• Natarsha Bamblett features in the Deadly Questions videos. (Deadly Questions)
It's a safe space for non-Indigenous Australians to ask questions they've always wanted to know the answer to about Aboriginal identity.
By
NITV Staff Writer

4 Jun 2018 - 3:44 PM  UPDATED 4 Jun 2018 - 3:47 PM

Deadly Questions is a Victorian government initiative that encourages the public to ask questions about being Aboriginal in Australia.

The website offers a way for people to submit questions, including those some might find offensive, and the video or text responses are posted alongside.

Rapper and Yorta Yorta man Adam Briggs, Hawthorn player Jarman Impey, Richmond Tigers AFLW player Natarsha Bamblett, and senior Wurundjeri elder Aunty Joy Murphy are some of those involved in the initiative.

Some of the questions featured so far include: 'Why should I be sorry for something I didn't do?', 'Are you less Aboriginal if you are fair-skinned', and 'Do Aboriginal people use Instagram?'.

But in keeping with the successful ABC iView series 'You Can't Ask That', which the campaign appears to be similarly modelled on, the questions provide an opportunity for those answering to reframe the conversation.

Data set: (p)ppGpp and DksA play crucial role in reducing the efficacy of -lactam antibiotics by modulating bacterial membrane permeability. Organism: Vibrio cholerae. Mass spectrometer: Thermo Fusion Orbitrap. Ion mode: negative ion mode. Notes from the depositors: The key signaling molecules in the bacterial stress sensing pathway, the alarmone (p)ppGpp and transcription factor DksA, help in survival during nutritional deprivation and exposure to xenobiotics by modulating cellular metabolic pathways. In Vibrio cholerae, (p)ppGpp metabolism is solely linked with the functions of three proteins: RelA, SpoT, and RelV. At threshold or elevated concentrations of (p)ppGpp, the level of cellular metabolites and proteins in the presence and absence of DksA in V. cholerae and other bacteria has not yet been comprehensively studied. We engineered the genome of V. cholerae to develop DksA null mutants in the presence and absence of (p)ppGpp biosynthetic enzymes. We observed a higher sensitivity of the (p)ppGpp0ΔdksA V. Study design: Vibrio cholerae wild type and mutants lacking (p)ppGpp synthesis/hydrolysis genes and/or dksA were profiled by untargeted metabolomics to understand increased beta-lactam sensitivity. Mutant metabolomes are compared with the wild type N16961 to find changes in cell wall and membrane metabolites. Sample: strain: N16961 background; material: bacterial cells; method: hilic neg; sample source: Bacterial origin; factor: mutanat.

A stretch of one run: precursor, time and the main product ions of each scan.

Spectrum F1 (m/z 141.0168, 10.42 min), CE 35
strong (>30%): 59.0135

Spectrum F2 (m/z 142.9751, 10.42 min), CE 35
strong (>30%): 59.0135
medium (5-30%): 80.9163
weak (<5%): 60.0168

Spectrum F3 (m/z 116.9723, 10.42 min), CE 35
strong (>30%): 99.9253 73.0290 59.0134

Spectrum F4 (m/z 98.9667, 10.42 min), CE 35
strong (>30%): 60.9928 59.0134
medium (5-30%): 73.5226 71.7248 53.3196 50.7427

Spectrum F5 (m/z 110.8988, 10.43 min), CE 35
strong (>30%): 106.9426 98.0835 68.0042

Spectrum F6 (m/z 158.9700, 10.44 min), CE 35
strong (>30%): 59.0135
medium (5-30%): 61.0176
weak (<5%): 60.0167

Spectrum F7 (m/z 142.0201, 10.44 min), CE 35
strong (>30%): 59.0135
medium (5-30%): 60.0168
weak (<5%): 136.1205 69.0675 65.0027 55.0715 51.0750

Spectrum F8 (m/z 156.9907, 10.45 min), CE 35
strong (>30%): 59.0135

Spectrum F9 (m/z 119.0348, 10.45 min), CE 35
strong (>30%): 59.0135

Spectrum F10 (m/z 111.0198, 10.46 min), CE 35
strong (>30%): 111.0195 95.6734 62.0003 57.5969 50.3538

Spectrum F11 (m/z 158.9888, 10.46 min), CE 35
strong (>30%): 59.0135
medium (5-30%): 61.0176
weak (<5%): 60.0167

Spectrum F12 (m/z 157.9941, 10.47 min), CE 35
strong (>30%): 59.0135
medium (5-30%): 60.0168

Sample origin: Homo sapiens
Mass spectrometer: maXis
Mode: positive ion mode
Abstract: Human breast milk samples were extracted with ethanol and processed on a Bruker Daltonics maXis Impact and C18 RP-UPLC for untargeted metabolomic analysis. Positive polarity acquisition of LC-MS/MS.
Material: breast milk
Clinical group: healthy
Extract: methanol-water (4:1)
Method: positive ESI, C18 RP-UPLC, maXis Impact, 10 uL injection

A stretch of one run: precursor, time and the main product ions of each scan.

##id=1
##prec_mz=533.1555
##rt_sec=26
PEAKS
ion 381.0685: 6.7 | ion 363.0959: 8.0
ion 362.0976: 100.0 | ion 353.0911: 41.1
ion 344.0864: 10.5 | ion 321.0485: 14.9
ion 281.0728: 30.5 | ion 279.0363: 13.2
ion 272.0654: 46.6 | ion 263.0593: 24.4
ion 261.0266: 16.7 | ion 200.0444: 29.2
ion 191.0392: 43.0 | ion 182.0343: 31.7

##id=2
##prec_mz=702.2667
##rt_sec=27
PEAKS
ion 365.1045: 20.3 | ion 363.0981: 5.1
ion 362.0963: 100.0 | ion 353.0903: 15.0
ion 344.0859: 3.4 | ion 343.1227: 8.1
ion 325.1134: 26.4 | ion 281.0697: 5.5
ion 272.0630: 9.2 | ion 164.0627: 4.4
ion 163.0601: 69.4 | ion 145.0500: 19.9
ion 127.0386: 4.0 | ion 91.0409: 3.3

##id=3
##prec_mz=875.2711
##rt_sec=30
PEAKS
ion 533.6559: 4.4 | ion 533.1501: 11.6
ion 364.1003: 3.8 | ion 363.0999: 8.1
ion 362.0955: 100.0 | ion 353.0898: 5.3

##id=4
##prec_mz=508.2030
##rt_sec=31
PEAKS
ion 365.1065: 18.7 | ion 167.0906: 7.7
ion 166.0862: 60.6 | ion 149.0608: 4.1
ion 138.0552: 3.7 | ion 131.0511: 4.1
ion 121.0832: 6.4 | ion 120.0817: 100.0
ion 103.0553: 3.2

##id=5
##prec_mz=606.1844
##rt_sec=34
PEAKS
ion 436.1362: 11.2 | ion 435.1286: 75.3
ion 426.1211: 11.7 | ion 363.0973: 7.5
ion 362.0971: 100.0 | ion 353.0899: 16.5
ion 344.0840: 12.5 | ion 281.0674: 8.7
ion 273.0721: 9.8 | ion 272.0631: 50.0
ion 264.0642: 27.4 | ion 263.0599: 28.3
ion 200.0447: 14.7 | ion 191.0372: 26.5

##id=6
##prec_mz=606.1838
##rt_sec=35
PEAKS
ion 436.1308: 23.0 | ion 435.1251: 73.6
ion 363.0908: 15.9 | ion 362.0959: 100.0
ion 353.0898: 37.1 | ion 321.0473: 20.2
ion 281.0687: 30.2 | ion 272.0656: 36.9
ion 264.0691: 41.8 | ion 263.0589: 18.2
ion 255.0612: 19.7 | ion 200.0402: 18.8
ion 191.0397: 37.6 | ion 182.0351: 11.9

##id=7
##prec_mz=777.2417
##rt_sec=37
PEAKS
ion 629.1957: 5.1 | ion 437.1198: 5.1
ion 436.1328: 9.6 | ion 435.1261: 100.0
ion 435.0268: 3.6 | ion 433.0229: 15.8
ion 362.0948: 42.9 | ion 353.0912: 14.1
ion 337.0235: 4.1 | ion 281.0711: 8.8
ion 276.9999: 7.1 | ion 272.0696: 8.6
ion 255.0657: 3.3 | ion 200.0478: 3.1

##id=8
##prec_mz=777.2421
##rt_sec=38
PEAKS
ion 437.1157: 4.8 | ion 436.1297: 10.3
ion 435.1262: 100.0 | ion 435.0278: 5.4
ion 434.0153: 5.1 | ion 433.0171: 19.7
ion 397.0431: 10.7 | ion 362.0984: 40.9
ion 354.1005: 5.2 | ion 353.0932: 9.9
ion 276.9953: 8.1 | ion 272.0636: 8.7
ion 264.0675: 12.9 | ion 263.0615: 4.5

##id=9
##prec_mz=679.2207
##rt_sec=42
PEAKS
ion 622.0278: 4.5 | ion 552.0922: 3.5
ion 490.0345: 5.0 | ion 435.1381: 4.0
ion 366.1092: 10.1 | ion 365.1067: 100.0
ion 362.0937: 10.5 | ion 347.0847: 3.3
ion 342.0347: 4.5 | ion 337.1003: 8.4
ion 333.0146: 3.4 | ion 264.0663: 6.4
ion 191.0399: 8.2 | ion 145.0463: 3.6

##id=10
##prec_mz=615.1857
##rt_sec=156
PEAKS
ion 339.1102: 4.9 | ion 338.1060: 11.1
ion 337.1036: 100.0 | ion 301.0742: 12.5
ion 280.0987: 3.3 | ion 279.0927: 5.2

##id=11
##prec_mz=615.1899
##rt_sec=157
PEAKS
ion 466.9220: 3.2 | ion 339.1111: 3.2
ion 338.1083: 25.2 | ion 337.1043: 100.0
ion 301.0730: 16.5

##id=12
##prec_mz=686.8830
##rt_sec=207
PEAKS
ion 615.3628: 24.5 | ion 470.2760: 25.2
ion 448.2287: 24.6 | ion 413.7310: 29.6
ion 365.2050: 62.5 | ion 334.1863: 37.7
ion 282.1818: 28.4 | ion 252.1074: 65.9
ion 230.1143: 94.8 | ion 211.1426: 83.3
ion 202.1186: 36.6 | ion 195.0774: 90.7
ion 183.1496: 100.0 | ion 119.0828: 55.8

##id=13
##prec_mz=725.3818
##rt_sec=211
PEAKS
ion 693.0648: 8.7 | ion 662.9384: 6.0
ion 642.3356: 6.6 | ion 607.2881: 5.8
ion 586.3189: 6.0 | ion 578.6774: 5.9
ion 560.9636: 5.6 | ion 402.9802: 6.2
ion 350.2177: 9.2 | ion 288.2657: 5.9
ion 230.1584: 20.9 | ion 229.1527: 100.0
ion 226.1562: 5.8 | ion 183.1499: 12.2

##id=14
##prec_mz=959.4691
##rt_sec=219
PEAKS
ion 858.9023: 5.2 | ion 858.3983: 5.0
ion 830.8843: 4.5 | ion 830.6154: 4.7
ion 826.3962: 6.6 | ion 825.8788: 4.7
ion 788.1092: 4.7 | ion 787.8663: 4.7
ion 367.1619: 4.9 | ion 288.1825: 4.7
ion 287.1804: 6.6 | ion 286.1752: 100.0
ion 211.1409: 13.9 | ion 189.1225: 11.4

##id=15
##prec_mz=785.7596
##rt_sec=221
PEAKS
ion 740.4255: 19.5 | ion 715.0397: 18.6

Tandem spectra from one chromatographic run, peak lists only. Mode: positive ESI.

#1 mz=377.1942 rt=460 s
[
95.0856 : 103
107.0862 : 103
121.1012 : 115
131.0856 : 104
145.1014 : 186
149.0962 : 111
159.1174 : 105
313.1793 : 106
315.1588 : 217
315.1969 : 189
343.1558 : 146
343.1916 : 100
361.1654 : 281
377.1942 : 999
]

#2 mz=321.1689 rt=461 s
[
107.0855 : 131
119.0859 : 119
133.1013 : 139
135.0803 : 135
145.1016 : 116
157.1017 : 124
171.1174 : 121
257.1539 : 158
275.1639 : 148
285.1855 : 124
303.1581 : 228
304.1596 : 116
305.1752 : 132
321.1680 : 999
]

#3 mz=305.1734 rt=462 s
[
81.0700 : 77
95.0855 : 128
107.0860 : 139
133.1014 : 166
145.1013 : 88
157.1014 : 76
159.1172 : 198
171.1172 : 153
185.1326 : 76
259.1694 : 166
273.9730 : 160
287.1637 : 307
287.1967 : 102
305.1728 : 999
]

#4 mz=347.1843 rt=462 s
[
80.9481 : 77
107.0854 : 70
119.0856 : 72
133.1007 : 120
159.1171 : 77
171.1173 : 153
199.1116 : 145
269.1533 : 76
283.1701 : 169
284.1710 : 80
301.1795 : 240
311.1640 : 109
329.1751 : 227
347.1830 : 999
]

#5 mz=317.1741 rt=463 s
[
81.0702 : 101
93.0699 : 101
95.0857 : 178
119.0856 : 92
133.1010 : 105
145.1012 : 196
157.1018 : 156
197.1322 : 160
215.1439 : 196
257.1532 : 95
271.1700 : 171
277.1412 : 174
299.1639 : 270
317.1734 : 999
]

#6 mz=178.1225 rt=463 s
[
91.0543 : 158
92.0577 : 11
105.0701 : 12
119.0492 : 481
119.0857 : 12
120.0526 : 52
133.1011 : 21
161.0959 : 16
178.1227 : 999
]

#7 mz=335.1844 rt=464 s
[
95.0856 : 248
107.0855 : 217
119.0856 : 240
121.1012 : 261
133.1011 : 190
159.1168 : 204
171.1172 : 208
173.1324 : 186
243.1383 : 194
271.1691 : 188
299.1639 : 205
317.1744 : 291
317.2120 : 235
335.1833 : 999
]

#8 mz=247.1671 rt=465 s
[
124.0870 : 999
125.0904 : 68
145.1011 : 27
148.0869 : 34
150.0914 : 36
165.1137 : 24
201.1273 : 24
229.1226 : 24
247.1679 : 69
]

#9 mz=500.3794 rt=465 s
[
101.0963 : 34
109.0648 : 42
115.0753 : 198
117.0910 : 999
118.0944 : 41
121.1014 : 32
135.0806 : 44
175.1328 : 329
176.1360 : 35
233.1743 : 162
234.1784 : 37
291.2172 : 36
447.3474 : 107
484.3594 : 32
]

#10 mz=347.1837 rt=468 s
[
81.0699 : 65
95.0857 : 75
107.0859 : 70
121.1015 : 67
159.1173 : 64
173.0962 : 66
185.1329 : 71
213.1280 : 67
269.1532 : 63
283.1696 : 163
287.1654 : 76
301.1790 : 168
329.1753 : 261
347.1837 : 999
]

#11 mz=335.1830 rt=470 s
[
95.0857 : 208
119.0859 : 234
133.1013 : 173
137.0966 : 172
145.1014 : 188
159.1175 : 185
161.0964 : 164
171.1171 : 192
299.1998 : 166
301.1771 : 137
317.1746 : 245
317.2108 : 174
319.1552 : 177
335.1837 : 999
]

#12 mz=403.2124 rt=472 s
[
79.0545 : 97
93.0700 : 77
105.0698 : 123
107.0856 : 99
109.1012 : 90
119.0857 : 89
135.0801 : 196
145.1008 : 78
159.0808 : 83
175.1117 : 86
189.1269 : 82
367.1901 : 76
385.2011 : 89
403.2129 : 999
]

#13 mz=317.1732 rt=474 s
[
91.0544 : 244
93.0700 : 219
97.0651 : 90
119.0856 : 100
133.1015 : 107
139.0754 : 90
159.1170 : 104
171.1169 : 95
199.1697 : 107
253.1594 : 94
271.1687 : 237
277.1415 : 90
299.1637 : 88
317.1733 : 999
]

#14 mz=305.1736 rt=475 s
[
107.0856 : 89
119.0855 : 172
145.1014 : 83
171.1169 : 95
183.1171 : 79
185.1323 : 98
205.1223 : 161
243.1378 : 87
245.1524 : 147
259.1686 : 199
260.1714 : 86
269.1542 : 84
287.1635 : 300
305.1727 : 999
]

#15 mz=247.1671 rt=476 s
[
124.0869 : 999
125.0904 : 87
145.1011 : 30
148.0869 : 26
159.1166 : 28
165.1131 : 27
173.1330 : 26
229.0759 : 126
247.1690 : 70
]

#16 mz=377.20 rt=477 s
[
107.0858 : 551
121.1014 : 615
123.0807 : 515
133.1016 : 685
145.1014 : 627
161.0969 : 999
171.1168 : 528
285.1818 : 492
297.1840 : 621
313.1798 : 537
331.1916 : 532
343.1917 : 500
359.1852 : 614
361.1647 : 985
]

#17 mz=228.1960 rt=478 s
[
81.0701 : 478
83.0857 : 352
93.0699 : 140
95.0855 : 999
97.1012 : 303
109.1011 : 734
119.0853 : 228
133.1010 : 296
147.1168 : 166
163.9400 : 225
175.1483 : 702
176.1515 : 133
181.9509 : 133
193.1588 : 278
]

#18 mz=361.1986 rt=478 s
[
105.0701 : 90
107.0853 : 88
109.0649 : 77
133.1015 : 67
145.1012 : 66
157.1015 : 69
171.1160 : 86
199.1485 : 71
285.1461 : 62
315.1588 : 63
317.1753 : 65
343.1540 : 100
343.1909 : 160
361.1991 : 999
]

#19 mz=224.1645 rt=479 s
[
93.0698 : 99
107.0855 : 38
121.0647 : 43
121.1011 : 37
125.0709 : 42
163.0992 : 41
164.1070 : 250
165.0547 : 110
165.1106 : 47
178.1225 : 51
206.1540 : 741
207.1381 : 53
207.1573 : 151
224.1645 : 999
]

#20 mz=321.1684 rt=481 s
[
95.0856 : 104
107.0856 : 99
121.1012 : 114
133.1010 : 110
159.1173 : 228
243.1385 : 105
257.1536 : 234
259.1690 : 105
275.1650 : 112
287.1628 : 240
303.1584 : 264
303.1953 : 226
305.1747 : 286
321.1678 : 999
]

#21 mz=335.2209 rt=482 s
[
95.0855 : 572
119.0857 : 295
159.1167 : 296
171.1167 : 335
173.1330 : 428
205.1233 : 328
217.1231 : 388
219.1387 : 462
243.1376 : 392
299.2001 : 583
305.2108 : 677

"It's not about feeling sorry," Briggs says in the video.

"I don't need every whitefella with dreadlocks to come up and tell me he's sorry. I need true acknowledgement. And that comes from the top down. From the government."

One of the questions musician and playwright Richard Frankland answered is: 'Why can't Aboriginal people get over the past?'

"I'm open to anything and I'm open to people using these questions to step across the cultural abuse,"he told AAP.

"These questions actually humanise what's been dehumanised."

The project wants to start a conversation, rather than let assumptions fester in a vacuum, ahead of a push in state parliament towards historic Treaty legislation.

Victorian Elders call for clan-based treaties and more inclusion in process
A historic gathering of Aboriginal Elders has taken place at Victoria's parliament, with the group calling for fundamental changes to be implemented in the state's treaties process.

On the site, Murial Bamblett, who is Yorta Yorta and Dja Dja Wurrung, has answered the question 'What does a Treaty mean to you?'.

"I want to be able to walk down the street and be the proudest person because my culture is recognised, that my status at as the First Peoples is recognised and that I’m accepted for the first time, as the First People," she said.

According to the 2016 Australian Reconciliation Barometer, many Victorians feel they don't know much about the state's Aboriginal heritage.

They also don't feel comfortable asking questions for fear of offending or appearing ignorant.

With AAP